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Aid group, husband pleads for Iraq hostage’s release

The aid group CARE International has pleaded with the captors of Margaret Hassan, the head of the agency's operations in Iraq, to release her.
CARE released this photograph of Margaret Hassan to accompany a statement it issued Friday reminding her captors that she was an Iraqi citizen who had devoted years to caring for other Iraqis.
CARE released this photograph of Margaret Hassan to accompany a statement it issued Friday reminding her captors that she was an Iraqi citizen who had devoted years to caring for other
/ Source: news services

The aid group CARE International has pleaded with the captors of Margaret Hassan, the head of the agency's operations in Iraq, to release her. Hassan's husband also made a public plea on Arab television.

Hassan, who holds British, Iraqi and Irish citizenship and has spent nearly half her life delivering food and medicine in Iraq, appeared in a video released Friday and begged Britain to help save her by withdrawing its troops.

“CARE joins with the many Iraqi people who Mrs. Hassan has helped over her decades of charitable work in Iraq in calling for her immediate release,” CARE said in a statement. “Her tremendous dedication to the Iraqi people has been demonstrated through overwhelming public support in Iraq for her release.”

Her Iraqi husband, Tahseen Ali Hassan, on Saturday begged for the kidnappers to free her “in the name of Islam.”

“It hurts to watch my wife cry,” Tahseen Hassan said on Al-Arabiya television. “This scene has saddened and worried her friends and loved ones. I plead with you, in the name of Islam and Arabism — while we are in the most sacred Islamic month — that my wife and beloved return to me.”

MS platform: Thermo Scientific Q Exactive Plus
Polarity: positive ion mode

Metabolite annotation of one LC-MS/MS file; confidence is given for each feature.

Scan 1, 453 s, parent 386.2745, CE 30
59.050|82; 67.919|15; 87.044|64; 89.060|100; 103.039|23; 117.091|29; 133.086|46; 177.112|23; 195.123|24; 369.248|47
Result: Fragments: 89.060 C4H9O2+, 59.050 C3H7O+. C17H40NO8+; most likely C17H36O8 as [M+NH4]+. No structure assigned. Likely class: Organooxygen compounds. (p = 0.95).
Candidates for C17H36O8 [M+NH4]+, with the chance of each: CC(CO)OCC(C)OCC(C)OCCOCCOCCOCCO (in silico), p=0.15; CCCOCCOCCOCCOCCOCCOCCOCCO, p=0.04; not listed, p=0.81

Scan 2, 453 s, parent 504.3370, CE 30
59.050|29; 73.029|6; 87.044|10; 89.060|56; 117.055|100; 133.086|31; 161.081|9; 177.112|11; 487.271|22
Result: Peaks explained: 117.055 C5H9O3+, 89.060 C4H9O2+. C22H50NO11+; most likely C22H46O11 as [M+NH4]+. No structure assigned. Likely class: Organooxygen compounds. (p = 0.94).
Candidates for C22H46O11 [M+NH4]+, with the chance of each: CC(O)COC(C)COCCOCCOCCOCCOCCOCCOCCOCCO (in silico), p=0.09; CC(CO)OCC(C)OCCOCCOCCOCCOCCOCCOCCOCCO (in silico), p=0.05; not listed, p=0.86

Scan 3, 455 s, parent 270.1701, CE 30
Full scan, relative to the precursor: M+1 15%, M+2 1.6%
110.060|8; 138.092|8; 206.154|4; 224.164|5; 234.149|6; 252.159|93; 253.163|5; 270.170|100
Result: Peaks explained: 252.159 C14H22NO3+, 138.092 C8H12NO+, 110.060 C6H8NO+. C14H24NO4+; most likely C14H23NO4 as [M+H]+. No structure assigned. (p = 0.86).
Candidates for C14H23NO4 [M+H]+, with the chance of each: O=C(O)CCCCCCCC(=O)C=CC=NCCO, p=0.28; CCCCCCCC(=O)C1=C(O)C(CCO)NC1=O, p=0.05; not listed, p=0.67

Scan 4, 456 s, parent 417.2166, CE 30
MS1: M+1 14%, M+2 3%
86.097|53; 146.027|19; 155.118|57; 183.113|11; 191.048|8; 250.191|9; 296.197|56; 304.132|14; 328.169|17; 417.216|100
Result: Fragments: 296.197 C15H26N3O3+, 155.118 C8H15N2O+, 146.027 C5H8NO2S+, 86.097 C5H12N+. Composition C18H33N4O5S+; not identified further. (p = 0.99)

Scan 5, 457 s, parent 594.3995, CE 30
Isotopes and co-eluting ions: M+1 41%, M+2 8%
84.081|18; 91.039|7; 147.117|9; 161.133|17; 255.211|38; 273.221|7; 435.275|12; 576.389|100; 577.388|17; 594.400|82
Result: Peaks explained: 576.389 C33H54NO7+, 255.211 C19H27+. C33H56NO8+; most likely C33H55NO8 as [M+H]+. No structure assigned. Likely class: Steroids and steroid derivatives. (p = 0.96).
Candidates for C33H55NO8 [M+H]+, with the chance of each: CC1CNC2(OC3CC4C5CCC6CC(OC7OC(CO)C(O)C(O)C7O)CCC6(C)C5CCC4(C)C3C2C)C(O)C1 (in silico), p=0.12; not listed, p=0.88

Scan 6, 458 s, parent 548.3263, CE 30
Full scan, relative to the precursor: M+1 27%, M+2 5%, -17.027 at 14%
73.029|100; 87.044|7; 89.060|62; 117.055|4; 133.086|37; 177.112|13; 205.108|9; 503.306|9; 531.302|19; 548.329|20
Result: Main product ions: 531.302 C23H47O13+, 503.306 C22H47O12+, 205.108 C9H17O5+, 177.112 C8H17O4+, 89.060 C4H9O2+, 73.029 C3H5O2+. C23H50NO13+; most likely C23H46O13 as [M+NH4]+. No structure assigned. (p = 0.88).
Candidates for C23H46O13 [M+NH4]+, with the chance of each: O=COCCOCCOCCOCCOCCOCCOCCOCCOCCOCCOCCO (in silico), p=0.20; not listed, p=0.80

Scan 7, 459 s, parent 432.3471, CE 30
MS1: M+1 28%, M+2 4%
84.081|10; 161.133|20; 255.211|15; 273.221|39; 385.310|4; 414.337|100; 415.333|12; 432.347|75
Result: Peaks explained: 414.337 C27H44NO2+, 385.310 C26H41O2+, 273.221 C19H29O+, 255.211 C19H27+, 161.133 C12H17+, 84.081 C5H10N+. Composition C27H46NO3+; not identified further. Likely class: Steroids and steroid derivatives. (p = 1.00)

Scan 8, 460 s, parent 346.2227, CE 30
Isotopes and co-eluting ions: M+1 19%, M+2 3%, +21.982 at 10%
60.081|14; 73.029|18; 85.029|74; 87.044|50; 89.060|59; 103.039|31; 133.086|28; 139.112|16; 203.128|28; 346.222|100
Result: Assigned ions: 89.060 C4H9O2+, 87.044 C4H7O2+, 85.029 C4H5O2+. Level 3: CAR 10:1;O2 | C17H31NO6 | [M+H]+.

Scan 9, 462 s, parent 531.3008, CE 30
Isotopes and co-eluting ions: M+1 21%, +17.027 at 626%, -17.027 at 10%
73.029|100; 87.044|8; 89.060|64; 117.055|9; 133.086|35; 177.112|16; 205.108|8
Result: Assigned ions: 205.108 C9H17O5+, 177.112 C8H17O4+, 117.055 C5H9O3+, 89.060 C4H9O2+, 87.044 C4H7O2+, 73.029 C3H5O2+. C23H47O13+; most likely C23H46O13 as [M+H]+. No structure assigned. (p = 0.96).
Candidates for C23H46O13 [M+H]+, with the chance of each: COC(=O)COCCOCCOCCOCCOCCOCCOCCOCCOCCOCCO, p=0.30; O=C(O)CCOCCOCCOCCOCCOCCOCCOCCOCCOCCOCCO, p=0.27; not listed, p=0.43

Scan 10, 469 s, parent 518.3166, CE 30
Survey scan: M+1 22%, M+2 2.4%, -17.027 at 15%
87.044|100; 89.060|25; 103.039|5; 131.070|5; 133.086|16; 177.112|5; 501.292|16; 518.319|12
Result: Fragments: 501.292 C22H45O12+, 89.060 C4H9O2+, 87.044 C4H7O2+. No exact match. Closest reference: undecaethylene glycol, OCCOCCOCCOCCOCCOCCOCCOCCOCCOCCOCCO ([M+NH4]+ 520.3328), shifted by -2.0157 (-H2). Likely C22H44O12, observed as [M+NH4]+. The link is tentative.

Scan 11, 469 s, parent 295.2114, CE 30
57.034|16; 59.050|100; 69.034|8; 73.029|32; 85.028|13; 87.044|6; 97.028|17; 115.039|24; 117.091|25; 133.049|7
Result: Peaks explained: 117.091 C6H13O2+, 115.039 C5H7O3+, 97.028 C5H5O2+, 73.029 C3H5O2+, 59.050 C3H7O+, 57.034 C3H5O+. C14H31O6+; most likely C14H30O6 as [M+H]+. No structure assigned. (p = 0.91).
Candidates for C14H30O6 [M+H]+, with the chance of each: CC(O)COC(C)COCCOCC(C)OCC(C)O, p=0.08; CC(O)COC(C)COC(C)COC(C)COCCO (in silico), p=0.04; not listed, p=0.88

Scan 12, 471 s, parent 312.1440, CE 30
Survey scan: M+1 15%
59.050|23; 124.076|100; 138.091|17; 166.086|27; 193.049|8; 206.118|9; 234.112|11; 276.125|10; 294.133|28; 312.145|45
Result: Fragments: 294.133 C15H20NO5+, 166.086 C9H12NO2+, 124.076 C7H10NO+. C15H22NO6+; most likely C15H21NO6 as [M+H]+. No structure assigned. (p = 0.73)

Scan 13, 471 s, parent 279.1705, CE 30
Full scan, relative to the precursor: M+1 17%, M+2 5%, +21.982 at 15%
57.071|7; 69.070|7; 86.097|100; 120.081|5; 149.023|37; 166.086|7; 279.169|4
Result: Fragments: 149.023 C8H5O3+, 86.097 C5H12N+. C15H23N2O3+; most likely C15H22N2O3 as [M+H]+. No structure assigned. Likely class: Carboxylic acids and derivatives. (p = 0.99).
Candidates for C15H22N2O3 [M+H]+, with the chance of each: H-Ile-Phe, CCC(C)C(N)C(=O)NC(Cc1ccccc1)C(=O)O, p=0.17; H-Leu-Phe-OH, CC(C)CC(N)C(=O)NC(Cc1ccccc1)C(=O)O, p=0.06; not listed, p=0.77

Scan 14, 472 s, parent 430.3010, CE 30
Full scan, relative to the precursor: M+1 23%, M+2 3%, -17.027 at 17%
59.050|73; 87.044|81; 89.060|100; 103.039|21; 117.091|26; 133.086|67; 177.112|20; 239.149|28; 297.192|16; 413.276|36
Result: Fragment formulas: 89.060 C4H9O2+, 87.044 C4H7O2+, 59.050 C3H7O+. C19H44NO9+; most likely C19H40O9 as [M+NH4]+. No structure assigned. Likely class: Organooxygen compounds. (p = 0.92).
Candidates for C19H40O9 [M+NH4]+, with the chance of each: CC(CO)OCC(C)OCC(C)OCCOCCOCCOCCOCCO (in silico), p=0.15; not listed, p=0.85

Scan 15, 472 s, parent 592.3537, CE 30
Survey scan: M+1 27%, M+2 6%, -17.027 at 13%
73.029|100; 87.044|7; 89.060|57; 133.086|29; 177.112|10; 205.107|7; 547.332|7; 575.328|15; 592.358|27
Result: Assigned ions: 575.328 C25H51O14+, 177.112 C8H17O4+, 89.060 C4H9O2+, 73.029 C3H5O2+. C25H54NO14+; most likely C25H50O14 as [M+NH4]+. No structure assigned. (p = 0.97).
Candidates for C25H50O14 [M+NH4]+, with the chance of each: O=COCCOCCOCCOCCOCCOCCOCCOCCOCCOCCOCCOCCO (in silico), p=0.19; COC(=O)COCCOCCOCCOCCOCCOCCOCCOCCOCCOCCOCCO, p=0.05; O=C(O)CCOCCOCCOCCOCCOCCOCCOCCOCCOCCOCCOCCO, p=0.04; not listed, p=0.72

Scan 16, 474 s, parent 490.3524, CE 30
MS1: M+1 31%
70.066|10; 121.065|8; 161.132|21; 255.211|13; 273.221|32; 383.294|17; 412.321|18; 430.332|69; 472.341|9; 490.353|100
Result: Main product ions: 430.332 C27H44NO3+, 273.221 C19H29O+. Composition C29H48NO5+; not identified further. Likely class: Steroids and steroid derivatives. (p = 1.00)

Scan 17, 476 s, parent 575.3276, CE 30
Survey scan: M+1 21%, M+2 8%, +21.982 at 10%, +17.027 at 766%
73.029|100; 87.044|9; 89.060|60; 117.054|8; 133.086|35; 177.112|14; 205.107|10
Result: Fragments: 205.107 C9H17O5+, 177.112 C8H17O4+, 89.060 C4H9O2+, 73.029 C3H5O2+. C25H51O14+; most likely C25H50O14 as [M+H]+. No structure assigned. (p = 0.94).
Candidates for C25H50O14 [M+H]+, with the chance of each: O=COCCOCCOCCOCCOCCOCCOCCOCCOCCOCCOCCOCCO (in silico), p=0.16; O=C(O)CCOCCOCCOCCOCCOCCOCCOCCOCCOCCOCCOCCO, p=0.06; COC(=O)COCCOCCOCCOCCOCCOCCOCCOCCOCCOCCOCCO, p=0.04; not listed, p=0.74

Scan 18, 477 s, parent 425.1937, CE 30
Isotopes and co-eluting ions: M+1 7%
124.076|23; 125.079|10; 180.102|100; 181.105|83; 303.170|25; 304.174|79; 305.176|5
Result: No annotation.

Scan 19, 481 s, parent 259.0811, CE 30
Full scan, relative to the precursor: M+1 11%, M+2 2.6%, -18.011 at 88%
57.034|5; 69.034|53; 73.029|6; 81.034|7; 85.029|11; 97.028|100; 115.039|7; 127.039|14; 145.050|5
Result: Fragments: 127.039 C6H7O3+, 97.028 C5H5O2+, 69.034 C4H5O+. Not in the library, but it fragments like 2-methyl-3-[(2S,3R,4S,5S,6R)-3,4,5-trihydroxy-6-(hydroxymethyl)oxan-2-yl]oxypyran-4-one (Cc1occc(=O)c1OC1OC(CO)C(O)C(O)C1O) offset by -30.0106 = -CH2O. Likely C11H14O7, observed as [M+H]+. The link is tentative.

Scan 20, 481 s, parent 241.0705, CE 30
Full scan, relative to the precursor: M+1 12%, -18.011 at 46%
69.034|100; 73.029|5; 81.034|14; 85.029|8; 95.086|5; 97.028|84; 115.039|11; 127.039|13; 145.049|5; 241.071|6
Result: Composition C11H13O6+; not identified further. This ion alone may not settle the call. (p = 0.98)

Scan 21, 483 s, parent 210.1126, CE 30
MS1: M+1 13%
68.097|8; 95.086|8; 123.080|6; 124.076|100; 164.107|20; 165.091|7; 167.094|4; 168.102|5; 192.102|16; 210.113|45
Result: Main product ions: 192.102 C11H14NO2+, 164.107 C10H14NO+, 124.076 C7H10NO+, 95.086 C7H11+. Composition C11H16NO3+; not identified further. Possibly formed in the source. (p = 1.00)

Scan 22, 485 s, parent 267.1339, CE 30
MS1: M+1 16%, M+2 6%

The wrenching, televised statement by Hassan, 59 — delivered between sobs — puts new political pressure on Prime Minister Tony Blair’s government a day after it agreed to a U.S. request to transfer 850 British soldiers from southern Iraq to the Baghdad area to free U.S. forces for new offensives against insurgents.

“Please help me, please help me,” Hassan said in a grainy videotape broadcast by Al-Jazeera television. “This might be my last hours. Please help me. Please, the British people, ask Mr. Blair to take the troops out of Iraq and not to bring them here to Baghdad.”

In a separate hostage-taking incident, Iraqi militants beheaded a man, presumably Iraqi, who said he worked for the U.S. military in the northern city of Mosul for the past 10 months, according to a videotape posted on Islamic Web sites Saturday.

Pressure on Blair